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Speed cameras in NYC, are they fair?

speed-cameras1Speed cameras in New York City have lead to a decrease in crashes but some drivers says they are an unfair way to get revenue from predominantly communities of colors.

After a recent article in ProPublica looked at Chicago traffic camera tickets and found out that it was disproportionately ticketing Black and Latino drivers, Street blog NY investigated the situation in New York and found that while speed cameras were equally located all over the city, areas where streets had not been redesigned  to be safer were the areas where the most tickets were issued. These areas are where communities of color reside.

East New York zip code 11208 which is an area where 54% of the population is black and 59% of households do not have a car, cameras recorded 187,456 speed tickets, the highest in New York City.  That’s more than 500 tickets a day.

Streetblog argues that the reason why so many speed tickets are emitted in this area is because streets have not been redesigned and major speedways cross the zip code area such as the Jackie Robinson Parkway, Conduit Boulevard, Linden Boulevard and Atlantic Avenue.  Wilfredo Florentino, the Transportation Committee chairman of Brooklyn Community Board 5 which  partially covers the 11208 zip code says he is in favor of the cameras but that just installing cameras without improving the street infrastructures is not enough to improve safety in his community.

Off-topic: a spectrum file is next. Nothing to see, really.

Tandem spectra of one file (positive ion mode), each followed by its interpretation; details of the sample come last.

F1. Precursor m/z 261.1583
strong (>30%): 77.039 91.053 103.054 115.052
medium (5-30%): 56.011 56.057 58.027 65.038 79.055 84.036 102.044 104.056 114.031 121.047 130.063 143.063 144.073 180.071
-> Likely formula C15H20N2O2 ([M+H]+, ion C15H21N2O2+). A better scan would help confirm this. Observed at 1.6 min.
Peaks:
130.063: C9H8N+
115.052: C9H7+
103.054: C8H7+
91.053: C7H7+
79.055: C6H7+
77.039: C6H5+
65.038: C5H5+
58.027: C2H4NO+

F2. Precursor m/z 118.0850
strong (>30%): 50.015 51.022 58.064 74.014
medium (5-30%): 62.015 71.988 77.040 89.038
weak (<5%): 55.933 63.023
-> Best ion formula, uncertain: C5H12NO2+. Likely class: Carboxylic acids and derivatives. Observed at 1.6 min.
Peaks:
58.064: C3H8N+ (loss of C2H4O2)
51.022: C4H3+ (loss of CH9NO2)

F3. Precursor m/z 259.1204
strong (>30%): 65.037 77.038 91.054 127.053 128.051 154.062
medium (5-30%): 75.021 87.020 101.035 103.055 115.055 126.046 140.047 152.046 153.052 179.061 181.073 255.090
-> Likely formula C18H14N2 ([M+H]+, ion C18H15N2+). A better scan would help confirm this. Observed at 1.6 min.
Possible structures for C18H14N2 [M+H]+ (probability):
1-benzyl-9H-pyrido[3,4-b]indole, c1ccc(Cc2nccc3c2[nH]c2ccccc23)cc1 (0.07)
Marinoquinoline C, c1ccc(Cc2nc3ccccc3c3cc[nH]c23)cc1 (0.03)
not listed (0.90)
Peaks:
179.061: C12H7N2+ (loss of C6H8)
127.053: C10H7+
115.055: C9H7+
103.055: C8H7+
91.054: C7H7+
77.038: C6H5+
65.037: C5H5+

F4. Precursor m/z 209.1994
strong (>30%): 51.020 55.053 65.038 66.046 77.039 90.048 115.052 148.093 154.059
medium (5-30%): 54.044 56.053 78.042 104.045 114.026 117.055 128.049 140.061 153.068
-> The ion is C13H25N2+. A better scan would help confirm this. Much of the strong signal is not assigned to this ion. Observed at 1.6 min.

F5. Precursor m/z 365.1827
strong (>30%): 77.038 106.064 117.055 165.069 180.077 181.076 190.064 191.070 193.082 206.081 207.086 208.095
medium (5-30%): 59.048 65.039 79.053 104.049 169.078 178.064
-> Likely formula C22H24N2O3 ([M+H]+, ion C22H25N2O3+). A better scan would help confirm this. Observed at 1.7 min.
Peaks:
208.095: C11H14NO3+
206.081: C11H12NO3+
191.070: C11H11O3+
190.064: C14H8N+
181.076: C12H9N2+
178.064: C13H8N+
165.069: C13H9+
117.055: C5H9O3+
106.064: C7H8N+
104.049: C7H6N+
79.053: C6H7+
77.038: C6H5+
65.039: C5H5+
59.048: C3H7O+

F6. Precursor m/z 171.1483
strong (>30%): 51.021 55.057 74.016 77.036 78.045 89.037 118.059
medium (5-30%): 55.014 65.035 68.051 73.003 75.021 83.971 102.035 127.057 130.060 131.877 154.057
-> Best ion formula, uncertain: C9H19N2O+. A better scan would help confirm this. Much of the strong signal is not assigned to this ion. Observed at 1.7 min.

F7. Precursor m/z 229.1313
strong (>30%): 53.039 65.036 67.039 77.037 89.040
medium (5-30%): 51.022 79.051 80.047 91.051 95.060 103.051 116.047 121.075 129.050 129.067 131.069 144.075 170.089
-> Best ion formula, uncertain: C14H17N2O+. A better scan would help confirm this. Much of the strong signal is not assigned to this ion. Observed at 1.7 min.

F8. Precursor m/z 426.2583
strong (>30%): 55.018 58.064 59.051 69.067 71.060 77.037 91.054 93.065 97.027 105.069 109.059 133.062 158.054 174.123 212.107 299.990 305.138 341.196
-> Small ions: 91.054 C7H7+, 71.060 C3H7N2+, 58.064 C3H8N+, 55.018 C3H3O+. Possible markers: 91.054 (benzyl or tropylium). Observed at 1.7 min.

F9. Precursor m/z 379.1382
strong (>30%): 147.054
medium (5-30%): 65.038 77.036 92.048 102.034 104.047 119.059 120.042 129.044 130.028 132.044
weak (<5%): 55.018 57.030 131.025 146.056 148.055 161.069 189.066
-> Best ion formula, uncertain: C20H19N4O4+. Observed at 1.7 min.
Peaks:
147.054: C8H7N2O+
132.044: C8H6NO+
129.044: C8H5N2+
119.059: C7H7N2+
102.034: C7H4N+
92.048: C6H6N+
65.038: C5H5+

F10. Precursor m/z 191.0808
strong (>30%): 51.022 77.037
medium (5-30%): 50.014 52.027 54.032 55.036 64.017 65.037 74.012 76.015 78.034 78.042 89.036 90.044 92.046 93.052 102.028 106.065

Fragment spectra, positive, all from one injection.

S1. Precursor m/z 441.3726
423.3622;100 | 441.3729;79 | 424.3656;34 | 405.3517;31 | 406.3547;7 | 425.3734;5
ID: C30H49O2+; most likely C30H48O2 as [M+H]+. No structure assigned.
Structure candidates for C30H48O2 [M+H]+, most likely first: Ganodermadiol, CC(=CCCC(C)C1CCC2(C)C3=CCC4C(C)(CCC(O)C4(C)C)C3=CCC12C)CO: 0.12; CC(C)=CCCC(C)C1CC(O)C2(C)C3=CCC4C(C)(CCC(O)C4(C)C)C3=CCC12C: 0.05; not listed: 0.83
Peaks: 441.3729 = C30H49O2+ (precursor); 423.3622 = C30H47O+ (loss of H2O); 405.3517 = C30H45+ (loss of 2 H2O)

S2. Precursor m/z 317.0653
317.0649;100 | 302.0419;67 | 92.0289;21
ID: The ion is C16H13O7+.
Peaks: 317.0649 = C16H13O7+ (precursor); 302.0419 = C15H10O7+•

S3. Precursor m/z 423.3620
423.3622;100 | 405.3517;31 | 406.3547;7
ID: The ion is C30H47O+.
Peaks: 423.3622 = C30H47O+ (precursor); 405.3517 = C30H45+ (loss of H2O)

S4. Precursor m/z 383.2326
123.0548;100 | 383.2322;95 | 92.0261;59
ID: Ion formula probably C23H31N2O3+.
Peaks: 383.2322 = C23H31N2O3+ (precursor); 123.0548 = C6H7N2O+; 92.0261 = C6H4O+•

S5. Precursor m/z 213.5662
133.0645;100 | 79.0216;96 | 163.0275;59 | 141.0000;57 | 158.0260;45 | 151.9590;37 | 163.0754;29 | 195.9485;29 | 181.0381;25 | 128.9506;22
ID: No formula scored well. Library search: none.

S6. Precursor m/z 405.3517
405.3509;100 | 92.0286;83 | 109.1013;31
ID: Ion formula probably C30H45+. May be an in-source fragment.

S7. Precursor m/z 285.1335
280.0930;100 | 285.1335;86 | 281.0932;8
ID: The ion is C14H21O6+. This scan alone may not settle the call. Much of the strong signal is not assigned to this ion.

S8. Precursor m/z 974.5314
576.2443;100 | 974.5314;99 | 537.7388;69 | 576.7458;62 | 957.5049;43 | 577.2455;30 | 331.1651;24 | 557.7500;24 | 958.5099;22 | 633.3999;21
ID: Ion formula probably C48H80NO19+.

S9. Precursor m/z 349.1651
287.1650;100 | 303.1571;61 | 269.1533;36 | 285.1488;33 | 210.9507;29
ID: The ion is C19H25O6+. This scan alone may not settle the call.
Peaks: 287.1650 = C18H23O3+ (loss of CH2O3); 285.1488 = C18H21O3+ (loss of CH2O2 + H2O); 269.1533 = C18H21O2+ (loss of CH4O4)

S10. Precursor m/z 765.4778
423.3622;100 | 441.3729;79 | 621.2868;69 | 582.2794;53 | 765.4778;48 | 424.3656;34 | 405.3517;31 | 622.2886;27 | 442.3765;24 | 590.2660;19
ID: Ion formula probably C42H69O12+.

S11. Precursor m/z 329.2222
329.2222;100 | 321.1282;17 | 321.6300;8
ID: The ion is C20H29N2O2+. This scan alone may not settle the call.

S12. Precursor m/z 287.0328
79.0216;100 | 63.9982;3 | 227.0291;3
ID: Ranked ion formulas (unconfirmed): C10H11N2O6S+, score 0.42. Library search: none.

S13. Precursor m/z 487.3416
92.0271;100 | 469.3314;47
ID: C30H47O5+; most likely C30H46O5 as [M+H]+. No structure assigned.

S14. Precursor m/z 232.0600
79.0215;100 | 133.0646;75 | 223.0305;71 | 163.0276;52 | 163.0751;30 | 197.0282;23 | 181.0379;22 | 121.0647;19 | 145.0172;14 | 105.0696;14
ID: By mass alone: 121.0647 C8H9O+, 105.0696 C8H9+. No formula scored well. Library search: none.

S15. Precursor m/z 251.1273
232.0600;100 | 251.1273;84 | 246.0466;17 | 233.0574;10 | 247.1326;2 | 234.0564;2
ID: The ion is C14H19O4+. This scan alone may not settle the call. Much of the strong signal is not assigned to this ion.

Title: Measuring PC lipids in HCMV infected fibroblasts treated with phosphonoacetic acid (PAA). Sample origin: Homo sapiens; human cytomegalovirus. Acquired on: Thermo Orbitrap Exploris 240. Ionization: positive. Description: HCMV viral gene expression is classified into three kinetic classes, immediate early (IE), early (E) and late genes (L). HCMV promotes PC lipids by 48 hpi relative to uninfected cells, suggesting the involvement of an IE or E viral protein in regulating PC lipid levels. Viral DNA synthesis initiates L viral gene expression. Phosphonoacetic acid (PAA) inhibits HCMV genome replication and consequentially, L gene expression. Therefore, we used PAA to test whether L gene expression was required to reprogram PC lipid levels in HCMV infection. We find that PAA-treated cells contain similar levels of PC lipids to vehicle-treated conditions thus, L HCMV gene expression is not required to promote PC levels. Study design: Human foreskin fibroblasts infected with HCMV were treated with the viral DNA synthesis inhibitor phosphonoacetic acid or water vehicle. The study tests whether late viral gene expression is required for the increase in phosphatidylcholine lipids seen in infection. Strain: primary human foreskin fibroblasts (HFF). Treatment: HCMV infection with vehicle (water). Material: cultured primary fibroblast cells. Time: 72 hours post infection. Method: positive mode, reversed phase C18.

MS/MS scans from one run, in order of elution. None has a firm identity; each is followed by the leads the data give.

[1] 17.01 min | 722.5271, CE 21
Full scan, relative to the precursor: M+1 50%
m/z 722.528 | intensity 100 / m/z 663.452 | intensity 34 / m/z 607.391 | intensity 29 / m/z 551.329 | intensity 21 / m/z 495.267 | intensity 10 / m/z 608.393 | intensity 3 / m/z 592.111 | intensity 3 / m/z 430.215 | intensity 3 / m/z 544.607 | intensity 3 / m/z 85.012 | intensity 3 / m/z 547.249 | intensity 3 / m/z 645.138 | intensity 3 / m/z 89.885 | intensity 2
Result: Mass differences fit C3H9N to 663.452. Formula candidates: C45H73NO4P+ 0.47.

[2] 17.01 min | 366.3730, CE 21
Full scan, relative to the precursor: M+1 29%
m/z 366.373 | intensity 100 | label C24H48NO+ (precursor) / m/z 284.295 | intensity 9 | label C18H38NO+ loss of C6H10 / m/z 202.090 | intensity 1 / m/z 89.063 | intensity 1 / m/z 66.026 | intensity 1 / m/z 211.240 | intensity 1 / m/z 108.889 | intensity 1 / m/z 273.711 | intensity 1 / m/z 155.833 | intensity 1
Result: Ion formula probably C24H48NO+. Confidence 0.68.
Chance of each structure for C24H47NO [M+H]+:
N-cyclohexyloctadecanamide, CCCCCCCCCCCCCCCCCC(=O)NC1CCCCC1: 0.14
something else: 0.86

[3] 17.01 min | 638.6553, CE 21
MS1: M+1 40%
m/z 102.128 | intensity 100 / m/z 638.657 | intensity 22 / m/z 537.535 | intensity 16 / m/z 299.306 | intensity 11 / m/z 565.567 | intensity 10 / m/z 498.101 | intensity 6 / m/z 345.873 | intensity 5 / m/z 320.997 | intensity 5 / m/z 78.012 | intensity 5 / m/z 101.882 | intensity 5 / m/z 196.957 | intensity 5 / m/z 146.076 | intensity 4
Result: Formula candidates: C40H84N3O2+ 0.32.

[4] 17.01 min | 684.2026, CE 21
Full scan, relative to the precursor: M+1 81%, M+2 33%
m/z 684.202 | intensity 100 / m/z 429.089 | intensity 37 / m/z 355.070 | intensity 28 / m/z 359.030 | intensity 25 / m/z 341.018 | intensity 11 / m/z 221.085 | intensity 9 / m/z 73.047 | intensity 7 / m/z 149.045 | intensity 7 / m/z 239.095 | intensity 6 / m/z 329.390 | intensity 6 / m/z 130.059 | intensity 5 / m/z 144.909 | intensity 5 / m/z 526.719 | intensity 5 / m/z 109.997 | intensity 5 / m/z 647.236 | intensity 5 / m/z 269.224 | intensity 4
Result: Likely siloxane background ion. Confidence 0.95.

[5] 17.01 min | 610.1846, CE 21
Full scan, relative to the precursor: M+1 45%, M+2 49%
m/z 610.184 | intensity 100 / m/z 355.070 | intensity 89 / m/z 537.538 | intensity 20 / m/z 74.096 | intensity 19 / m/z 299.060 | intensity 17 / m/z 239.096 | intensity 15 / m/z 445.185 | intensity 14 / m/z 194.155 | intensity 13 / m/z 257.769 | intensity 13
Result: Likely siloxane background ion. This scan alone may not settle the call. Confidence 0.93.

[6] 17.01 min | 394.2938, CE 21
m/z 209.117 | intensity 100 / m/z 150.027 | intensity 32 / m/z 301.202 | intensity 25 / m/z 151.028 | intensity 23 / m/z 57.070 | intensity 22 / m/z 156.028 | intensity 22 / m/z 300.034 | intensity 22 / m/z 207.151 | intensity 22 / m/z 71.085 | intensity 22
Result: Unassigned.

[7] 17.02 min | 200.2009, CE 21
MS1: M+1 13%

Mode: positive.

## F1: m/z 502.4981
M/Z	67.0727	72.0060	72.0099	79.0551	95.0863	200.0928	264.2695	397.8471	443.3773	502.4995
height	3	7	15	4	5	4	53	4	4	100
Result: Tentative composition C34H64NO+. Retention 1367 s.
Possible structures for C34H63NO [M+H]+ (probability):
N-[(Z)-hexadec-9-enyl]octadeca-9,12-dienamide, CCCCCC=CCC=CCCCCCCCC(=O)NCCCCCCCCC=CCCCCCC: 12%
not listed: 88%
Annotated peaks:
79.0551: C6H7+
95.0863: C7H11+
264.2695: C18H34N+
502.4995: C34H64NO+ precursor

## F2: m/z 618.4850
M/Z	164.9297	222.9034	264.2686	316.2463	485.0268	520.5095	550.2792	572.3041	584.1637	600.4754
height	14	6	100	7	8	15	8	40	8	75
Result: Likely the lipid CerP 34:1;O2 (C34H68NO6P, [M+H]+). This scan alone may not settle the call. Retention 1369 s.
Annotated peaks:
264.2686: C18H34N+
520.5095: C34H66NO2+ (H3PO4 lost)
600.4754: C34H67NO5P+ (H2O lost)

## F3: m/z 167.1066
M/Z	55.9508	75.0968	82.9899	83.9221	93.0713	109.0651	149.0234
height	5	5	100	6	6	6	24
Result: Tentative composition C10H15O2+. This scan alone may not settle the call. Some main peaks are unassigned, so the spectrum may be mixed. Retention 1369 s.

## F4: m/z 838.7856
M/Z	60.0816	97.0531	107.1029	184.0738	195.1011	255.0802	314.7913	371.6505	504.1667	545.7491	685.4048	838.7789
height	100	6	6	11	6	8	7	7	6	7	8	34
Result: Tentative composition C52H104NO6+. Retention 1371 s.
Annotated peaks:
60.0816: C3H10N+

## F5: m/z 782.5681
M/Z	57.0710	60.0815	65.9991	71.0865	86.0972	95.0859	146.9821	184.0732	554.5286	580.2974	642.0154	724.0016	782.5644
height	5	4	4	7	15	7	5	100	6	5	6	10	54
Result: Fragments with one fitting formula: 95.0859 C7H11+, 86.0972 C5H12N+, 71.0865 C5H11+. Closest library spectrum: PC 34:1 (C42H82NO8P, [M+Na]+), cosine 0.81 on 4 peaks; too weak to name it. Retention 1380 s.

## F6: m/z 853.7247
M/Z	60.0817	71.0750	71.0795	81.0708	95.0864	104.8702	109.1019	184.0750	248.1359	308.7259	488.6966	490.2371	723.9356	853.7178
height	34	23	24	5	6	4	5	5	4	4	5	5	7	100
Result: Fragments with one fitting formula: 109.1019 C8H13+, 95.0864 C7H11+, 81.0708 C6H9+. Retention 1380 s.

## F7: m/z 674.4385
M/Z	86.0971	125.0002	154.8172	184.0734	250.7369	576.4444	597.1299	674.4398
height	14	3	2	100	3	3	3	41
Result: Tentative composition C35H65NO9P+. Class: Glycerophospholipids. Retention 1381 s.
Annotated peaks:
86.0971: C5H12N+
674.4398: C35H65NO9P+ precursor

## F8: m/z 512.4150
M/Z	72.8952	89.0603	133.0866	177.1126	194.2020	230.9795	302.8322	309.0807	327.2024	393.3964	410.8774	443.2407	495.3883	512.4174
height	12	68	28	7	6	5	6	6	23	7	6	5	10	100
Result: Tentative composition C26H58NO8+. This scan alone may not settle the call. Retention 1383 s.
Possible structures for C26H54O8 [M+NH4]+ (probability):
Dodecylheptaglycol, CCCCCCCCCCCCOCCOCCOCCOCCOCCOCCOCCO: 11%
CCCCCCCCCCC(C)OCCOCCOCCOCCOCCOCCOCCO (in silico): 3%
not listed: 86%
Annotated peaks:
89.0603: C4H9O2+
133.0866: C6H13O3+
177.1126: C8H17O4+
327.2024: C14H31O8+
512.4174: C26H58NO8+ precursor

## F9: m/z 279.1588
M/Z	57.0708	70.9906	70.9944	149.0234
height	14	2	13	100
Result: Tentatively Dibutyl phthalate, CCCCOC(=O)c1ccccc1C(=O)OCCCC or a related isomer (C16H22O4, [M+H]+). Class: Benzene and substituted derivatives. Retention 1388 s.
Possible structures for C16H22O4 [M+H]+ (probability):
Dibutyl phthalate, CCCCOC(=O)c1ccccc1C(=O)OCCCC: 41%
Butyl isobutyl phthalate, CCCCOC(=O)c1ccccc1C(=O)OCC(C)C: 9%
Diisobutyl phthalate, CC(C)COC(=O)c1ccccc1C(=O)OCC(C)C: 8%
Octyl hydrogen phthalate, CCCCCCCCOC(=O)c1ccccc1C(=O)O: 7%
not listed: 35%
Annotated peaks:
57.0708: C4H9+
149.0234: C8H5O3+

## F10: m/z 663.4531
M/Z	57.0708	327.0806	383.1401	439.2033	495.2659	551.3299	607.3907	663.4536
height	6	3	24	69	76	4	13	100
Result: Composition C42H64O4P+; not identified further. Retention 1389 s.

The city has been promising for more than 10 years to make Atlantic Avenue safer but little has been done and people continue to be killed or seriously injured in car accidents regularly

Last October, Jose Ramos was killed by a hit and run driver  (see previous blog) on a stretch of Atlantic Avenue in East New York that was identified in 2014 by mayor de Blasio  a “Vision Zero Corridor”. “Vision Zero Corridors” were supposedly areas where safety needed to be addressed in priority. The new mayor Eric Adams who at the time was the Brooklyn Borough President told Streetblog in 2014: “In 10 years time, we want to see a completely different Atlantic Avenue.”  New public plazas and other safety infrastructures were promised but 8 years later very little has been done to make Atlantic Avenue safer in East New York and people continue to die.

Now that Eric Adams is the mayor, he has two years left to stick to his promise.

Read more in Streetblog